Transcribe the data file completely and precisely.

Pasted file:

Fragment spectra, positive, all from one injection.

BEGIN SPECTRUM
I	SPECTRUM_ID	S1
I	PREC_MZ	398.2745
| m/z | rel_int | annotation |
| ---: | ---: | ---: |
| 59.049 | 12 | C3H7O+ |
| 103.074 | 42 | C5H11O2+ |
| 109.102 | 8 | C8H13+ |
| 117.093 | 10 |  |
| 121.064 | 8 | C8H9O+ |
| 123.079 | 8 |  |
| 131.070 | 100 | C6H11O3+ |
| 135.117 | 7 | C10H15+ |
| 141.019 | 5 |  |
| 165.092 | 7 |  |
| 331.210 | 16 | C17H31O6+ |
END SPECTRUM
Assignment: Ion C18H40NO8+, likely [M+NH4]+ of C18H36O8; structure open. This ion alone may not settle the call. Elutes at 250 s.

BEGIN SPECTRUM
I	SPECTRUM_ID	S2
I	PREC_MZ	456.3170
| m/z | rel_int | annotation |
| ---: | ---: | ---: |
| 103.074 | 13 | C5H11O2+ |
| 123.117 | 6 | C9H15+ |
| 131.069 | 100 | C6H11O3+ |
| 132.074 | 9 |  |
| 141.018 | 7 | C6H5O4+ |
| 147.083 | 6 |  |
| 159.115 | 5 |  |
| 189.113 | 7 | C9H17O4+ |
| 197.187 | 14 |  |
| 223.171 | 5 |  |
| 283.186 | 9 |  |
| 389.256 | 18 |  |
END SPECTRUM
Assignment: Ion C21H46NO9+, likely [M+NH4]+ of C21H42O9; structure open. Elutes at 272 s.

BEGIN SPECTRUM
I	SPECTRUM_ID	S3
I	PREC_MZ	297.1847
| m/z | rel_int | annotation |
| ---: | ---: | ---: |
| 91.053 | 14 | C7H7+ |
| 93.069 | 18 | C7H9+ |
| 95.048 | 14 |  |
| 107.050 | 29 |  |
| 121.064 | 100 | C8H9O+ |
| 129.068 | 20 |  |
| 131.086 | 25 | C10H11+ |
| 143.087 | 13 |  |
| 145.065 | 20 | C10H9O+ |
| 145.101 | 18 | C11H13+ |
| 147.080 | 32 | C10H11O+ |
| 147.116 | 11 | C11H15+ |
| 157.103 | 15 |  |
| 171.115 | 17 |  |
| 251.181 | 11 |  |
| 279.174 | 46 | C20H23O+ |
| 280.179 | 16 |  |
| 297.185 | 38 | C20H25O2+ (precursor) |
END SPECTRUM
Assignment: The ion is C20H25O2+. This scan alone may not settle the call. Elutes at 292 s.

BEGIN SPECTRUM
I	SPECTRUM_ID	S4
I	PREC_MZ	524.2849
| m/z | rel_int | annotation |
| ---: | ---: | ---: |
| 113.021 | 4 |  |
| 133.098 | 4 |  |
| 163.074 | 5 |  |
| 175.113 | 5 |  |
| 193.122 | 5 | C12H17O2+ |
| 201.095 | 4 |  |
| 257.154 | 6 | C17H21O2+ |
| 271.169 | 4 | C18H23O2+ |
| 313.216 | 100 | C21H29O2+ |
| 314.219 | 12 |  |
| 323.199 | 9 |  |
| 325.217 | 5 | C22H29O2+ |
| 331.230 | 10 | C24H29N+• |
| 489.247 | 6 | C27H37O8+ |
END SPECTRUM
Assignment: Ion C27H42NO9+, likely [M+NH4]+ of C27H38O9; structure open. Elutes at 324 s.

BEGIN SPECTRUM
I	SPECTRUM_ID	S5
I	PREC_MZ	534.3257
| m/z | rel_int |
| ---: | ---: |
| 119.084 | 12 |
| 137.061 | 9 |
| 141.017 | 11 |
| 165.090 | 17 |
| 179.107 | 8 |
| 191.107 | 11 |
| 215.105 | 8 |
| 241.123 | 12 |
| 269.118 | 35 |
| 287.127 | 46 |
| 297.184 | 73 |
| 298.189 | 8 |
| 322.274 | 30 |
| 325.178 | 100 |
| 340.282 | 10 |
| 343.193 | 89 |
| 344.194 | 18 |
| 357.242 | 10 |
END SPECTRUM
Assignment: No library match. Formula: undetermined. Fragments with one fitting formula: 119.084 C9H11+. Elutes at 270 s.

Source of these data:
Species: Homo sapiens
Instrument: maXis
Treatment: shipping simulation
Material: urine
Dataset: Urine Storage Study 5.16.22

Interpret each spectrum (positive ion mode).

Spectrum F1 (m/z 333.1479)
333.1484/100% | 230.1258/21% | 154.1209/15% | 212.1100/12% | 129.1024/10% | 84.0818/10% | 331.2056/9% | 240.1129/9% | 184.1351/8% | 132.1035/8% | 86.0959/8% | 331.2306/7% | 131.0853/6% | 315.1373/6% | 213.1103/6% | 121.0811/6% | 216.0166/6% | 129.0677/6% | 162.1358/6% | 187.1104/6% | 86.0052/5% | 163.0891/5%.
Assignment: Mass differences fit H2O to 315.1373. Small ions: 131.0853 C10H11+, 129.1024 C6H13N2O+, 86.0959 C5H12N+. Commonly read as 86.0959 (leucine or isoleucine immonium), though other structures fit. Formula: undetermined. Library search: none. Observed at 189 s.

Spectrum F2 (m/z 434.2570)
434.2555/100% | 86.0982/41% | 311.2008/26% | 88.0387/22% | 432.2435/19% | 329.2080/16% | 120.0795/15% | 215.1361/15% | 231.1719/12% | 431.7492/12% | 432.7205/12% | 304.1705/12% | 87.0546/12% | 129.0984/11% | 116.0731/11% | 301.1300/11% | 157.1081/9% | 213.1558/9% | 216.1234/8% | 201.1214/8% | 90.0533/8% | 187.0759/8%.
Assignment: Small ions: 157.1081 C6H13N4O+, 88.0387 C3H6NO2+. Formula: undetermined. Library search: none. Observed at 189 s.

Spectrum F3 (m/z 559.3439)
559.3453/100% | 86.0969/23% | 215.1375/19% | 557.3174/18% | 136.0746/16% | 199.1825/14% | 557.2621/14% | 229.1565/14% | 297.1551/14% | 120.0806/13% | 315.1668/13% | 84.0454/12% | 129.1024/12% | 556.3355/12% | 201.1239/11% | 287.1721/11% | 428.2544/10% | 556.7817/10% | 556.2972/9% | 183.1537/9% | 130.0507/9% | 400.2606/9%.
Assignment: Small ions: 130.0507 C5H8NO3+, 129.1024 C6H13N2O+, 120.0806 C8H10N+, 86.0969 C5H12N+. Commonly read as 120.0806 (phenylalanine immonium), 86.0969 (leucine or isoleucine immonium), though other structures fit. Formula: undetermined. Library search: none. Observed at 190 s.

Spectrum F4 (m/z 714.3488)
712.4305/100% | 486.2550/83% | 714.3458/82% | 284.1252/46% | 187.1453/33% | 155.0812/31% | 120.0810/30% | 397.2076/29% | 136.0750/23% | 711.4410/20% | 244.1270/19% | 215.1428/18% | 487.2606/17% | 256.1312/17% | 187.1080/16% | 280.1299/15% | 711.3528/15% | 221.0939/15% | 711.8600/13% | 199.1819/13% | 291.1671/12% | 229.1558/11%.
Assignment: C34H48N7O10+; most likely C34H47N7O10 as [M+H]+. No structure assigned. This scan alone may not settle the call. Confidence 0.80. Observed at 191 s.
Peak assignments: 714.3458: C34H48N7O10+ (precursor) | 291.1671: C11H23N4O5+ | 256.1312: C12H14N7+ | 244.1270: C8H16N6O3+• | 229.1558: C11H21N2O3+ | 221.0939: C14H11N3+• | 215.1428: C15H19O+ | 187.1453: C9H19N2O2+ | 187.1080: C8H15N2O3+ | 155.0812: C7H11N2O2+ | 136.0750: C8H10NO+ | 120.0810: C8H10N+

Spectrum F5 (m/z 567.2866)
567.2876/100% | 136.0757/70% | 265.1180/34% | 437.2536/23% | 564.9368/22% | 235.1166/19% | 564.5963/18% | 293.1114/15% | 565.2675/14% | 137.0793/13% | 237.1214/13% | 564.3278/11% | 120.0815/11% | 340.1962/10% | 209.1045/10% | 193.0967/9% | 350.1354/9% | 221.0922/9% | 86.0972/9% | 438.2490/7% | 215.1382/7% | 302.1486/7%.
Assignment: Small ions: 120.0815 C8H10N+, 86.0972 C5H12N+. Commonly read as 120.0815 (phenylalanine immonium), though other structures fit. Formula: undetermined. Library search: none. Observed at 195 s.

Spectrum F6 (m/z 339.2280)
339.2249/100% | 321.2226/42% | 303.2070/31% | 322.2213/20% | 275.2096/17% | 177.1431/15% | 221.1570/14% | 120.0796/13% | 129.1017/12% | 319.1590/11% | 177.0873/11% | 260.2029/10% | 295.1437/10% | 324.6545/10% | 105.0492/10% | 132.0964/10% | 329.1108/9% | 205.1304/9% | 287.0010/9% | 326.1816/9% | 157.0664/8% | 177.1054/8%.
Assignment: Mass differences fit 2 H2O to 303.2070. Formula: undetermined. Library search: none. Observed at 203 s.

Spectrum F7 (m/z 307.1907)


Fragment spectra, positive, all from one injection.

BEGIN SPECTRUM
I	SPECTRUM_ID	S1
I	PREC_MZ	398.2745
| m/z | rel_int | annotation |
| ---: | ---: | ---: |
| 59.049 | 12 | C3H7O+ |
| 103.074 | 42 | C5H11O2+ |
| 109.102 | 8 | C8H13+ |
| 117.093 | 10 |  |
| 121.064 | 8 | C8H9O+ |
| 123.079 | 8 |  |
| 131.070 | 100 | C6H11O3+ |
| 135.117 | 7 | C10H15+ |
| 141.019 | 5 |  |
| 165.092 | 7 |  |
| 331.210 | 16 | C17H31O6+ |
END SPECTRUM
Assignment: Ion C18H40NO8+, likely [M+NH4]+ of C18H36O8; structure open. This ion alone may not settle the call. Elutes at 250 s.

BEGIN SPECTRUM
I	SPECTRUM_ID	S2
I	PREC_MZ	456.3170
| m/z | rel_int | annotation |
| ---: | ---: | ---: |
| 103.074 | 13 | C5H11O2+ |
| 123.117 | 6 | C9H15+ |
| 131.069 | 100 | C6H11O3+ |
| 132.074 | 9 |  |
| 141.018 | 7 | C6H5O4+ |
| 147.083 | 6 |  |
| 159.115 | 5 |  |
| 189.113 | 7 | C9H17O4+ |
| 197.187 | 14 |  |
| 223.171 | 5 |  |
| 283.186 | 9 |  |
| 389.256 | 18 |  |
END SPECTRUM
Assignment: Ion C21H46NO9+, likely [M+NH4]+ of C21H42O9; structure open. Elutes at 272 s.

BEGIN SPECTRUM
I	SPECTRUM_ID	S3
I	PREC_MZ	297.1847
| m/z | rel_int | annotation |
| ---: | ---: | ---: |
| 91.053 | 14 | C7H7+ |
| 93.069 | 18 | C7H9+ |
| 95.048 | 14 |  |
| 107.050 | 29 |  |
| 121.064 | 100 | C8H9O+ |
| 129.068 | 20 |  |
| 131.086 | 25 | C10H11+ |
| 143.087 | 13 |  |
| 145.065 | 20 | C10H9O+ |
| 145.101 | 18 | C11H13+ |
| 147.080 | 32 | C10H11O+ |
| 147.116 | 11 | C11H15+ |
| 157.103 | 15 |  |
| 171.115 | 17 |  |
| 251.181 | 11 |  |
| 279.174 | 46 | C20H23O+ |
| 280.179 | 16 |  |
| 297.185 | 38 | C20H25O2+ (precursor) |
END SPECTRUM
Assignment: The ion is C20H25O2+. This scan alone may not settle the call. Elutes at 292 s.

BEGIN SPECTRUM
I	SPECTRUM_ID	S4
I	PREC_MZ	524.2849
| m/z | rel_int | annotation |
| ---: | ---: | ---: |
| 113.021 | 4 |  |
| 133.098 | 4 |  |
| 163.074 | 5 |  |
| 175.113 | 5 |  |
| 193.122 | 5 | C12H17O2+ |
| 201.095 | 4 |  |
| 257.154 | 6 | C17H21O2+ |
| 271.169 | 4 | C18H23O2+ |
| 313.216 | 100 | C21H29O2+ |
| 314.219 | 12 |  |
| 323.199 | 9 |  |
| 325.217 | 5 | C22H29O2+ |
| 331.230 | 10 | C24H29N+• |
| 489.247 | 6 | C27H37O8+ |
END SPECTRUM
Assignment: Ion C27H42NO9+, likely [M+NH4]+ of C27H38O9; structure open. Elutes at 324 s.

BEGIN SPECTRUM
I	SPECTRUM_ID	S5
I	PREC_MZ	534.3257
| m/z | rel_int |
| ---: | ---: |
| 119.084 | 12 |
| 137.061 | 9 |
| 141.017 | 11 |
| 165.090 | 17 |
| 179.107 | 8 |
| 191.107 | 11 |
| 215.105 | 8 |
| 241.123 | 12 |
| 269.118 | 35 |
| 287.127 | 46 |
| 297.184 | 73 |
| 298.189 | 8 |
| 322.274 | 30 |
| 325.178 | 100 |
| 340.282 | 10 |
| 343.193 | 89 |
| 344.194 | 18 |
| 357.242 | 10 |
END SPECTRUM
Assignment: No library match. Formula: undetermined. Fragments with one fitting formula: 119.084 C9H11+. Elutes at 270 s.

Source of these data:
Species: Homo sapiens
Instrument: maXis
Treatment: shipping simulation
Material: urine
Dataset: Urine Storage Study 5.16.22

Interpret each spectrum (positive ion mode).

Spectrum F1 (m/z 333.1479)
333.1484/100% | 230.1258/21% | 154.1209/15% | 212.1100/12% | 129.1024/10% | 84.0818/10% | 331.2056/9% | 240.1129/9% | 184.1351/8% | 132.1035/8% | 86.0959/8% | 331.2306/7% | 131.0853/6% | 315.1373/6% | 213.1103/6% | 121.0811/6% | 216.0166/6% | 129.0677/6% | 162.1358/6% | 187.1104/6% | 86.0052/5% | 163.0891/5%.
Assignment: Mass differences fit H2O to 315.1373. Small ions: 131.0853 C10H11+, 129.1024 C6H13N2O+, 86.0959 C5H12N+. Commonly read as 86.0959 (leucine or isoleucine immonium), though other structures fit. Formula: undetermined. Library search: none. Observed at 189 s.

Spectrum F2 (m/z 434.2570)
434.2555/100% | 86.0982/41% | 311.2008/26% | 88.0387/22% | 432.2435/19% | 329.2080/16% | 120.0795/15% | 215.1361/15% | 231.1719/12% | 431.7492/12% | 432.7205/12% | 304.1705/12% | 87.0546/12% | 129.0984/11% | 116.0731/11% | 301.1300/11% | 157.1081/9% | 213.1558/9% | 216.1234/8% | 201.1214/8% | 90.0533/8% | 187.0759/8%.
Assignment: Small ions: 157.1081 C6H13N4O+, 88.0387 C3H6NO2+. Formula: undetermined. Library search: none. Observed at 189 s.

Spectrum F3 (m/z 559.3439)
559.3453/100% | 86.0969/23% | 215.1375/19% | 557.3174/18% | 136.0746/16% | 199.1825/14% | 557.2621/14% | 229.1565/14% | 297.1551/14% | 120.0806/13% | 315.1668/13% | 84.0454/12% | 129.1024/12% | 556.3355/12% | 201.1239/11% | 287.1721/11% | 428.2544/10% | 556.7817/10% | 556.2972/9% | 183.1537/9% | 130.0507/9% | 400.2606/9%.
Assignment: Small ions: 130.0507 C5H8NO3+, 129.1024 C6H13N2O+, 120.0806 C8H10N+, 86.0969 C5H12N+. Commonly read as 120.0806 (phenylalanine immonium), 86.0969 (leucine or isoleucine immonium), though other structures fit. Formula: undetermined. Library search: none. Observed at 190 s.

Spectrum F4 (m/z 714.3488)
712.4305/100% | 486.2550/83% | 714.3458/82% | 284.1252/46% | 187.1453/33% | 155.0812/31% | 120.0810/30% | 397.2076/29% | 136.0750/23% | 711.4410/20% | 244.1270/19% | 215.1428/18% | 487.2606/17% | 256.1312/17% | 187.1080/16% | 280.1299/15% | 711.3528/15% | 221.0939/15% | 711.8600/13% | 199.1819/13% | 291.1671/12% | 229.1558/11%.
Assignment: C34H48N7O10+; most likely C34H47N7O10 as [M+H]+. No structure assigned. This scan alone may not settle the call. Confidence 0.80. Observed at 191 s.
Peak assignments: 714.3458: C34H48N7O10+ (precursor) | 291.1671: C11H23N4O5+ | 256.1312: C12H14N7+ | 244.1270: C8H16N6O3+• | 229.1558: C11H21N2O3+ | 221.0939: C14H11N3+• | 215.1428: C15H19O+ | 187.1453: C9H19N2O2+ | 187.1080: C8H15N2O3+ | 155.0812: C7H11N2O2+ | 136.0750: C8H10NO+ | 120.0810: C8H10N+

Spectrum F5 (m/z 567.2866)
567.2876/100% | 136.0757/70% | 265.1180/34% | 437.2536/23% | 564.9368/22% | 235.1166/19% | 564.5963/18% | 293.1114/15% | 565.2675/14% | 137.0793/13% | 237.1214/13% | 564.3278/11% | 120.0815/11% | 340.1962/10% | 209.1045/10% | 193.0967/9% | 350.1354/9% | 221.0922/9% | 86.0972/9% | 438.2490/7% | 215.1382/7% | 302.1486/7%.
Assignment: Small ions: 120.0815 C8H10N+, 86.0972 C5H12N+. Commonly read as 120.0815 (phenylalanine immonium), though other structures fit. Formula: undetermined. Library search: none. Observed at 195 s.

Spectrum F6 (m/z 339.2280)
339.2249/100% | 321.2226/42% | 303.2070/31% | 322.2213/20% | 275.2096/17% | 177.1431/15% | 221.1570/14% | 120.0796/13% | 129.1017/12% | 319.1590/11% | 177.0873/11% | 260.2029/10% | 295.1437/10% | 324.6545/10% | 105.0492/10% | 132.0964/10% | 329.1108/9% | 205.1304/9% | 287.0010/9% | 326.1816/9% | 157.0664/8% | 177.1054/8%.
Assignment: Mass differences fit 2 H2O to 303.2070. Formula: undetermined. Library search: none. Observed at 203 s.

Spectrum F7 (m/z 307.1907)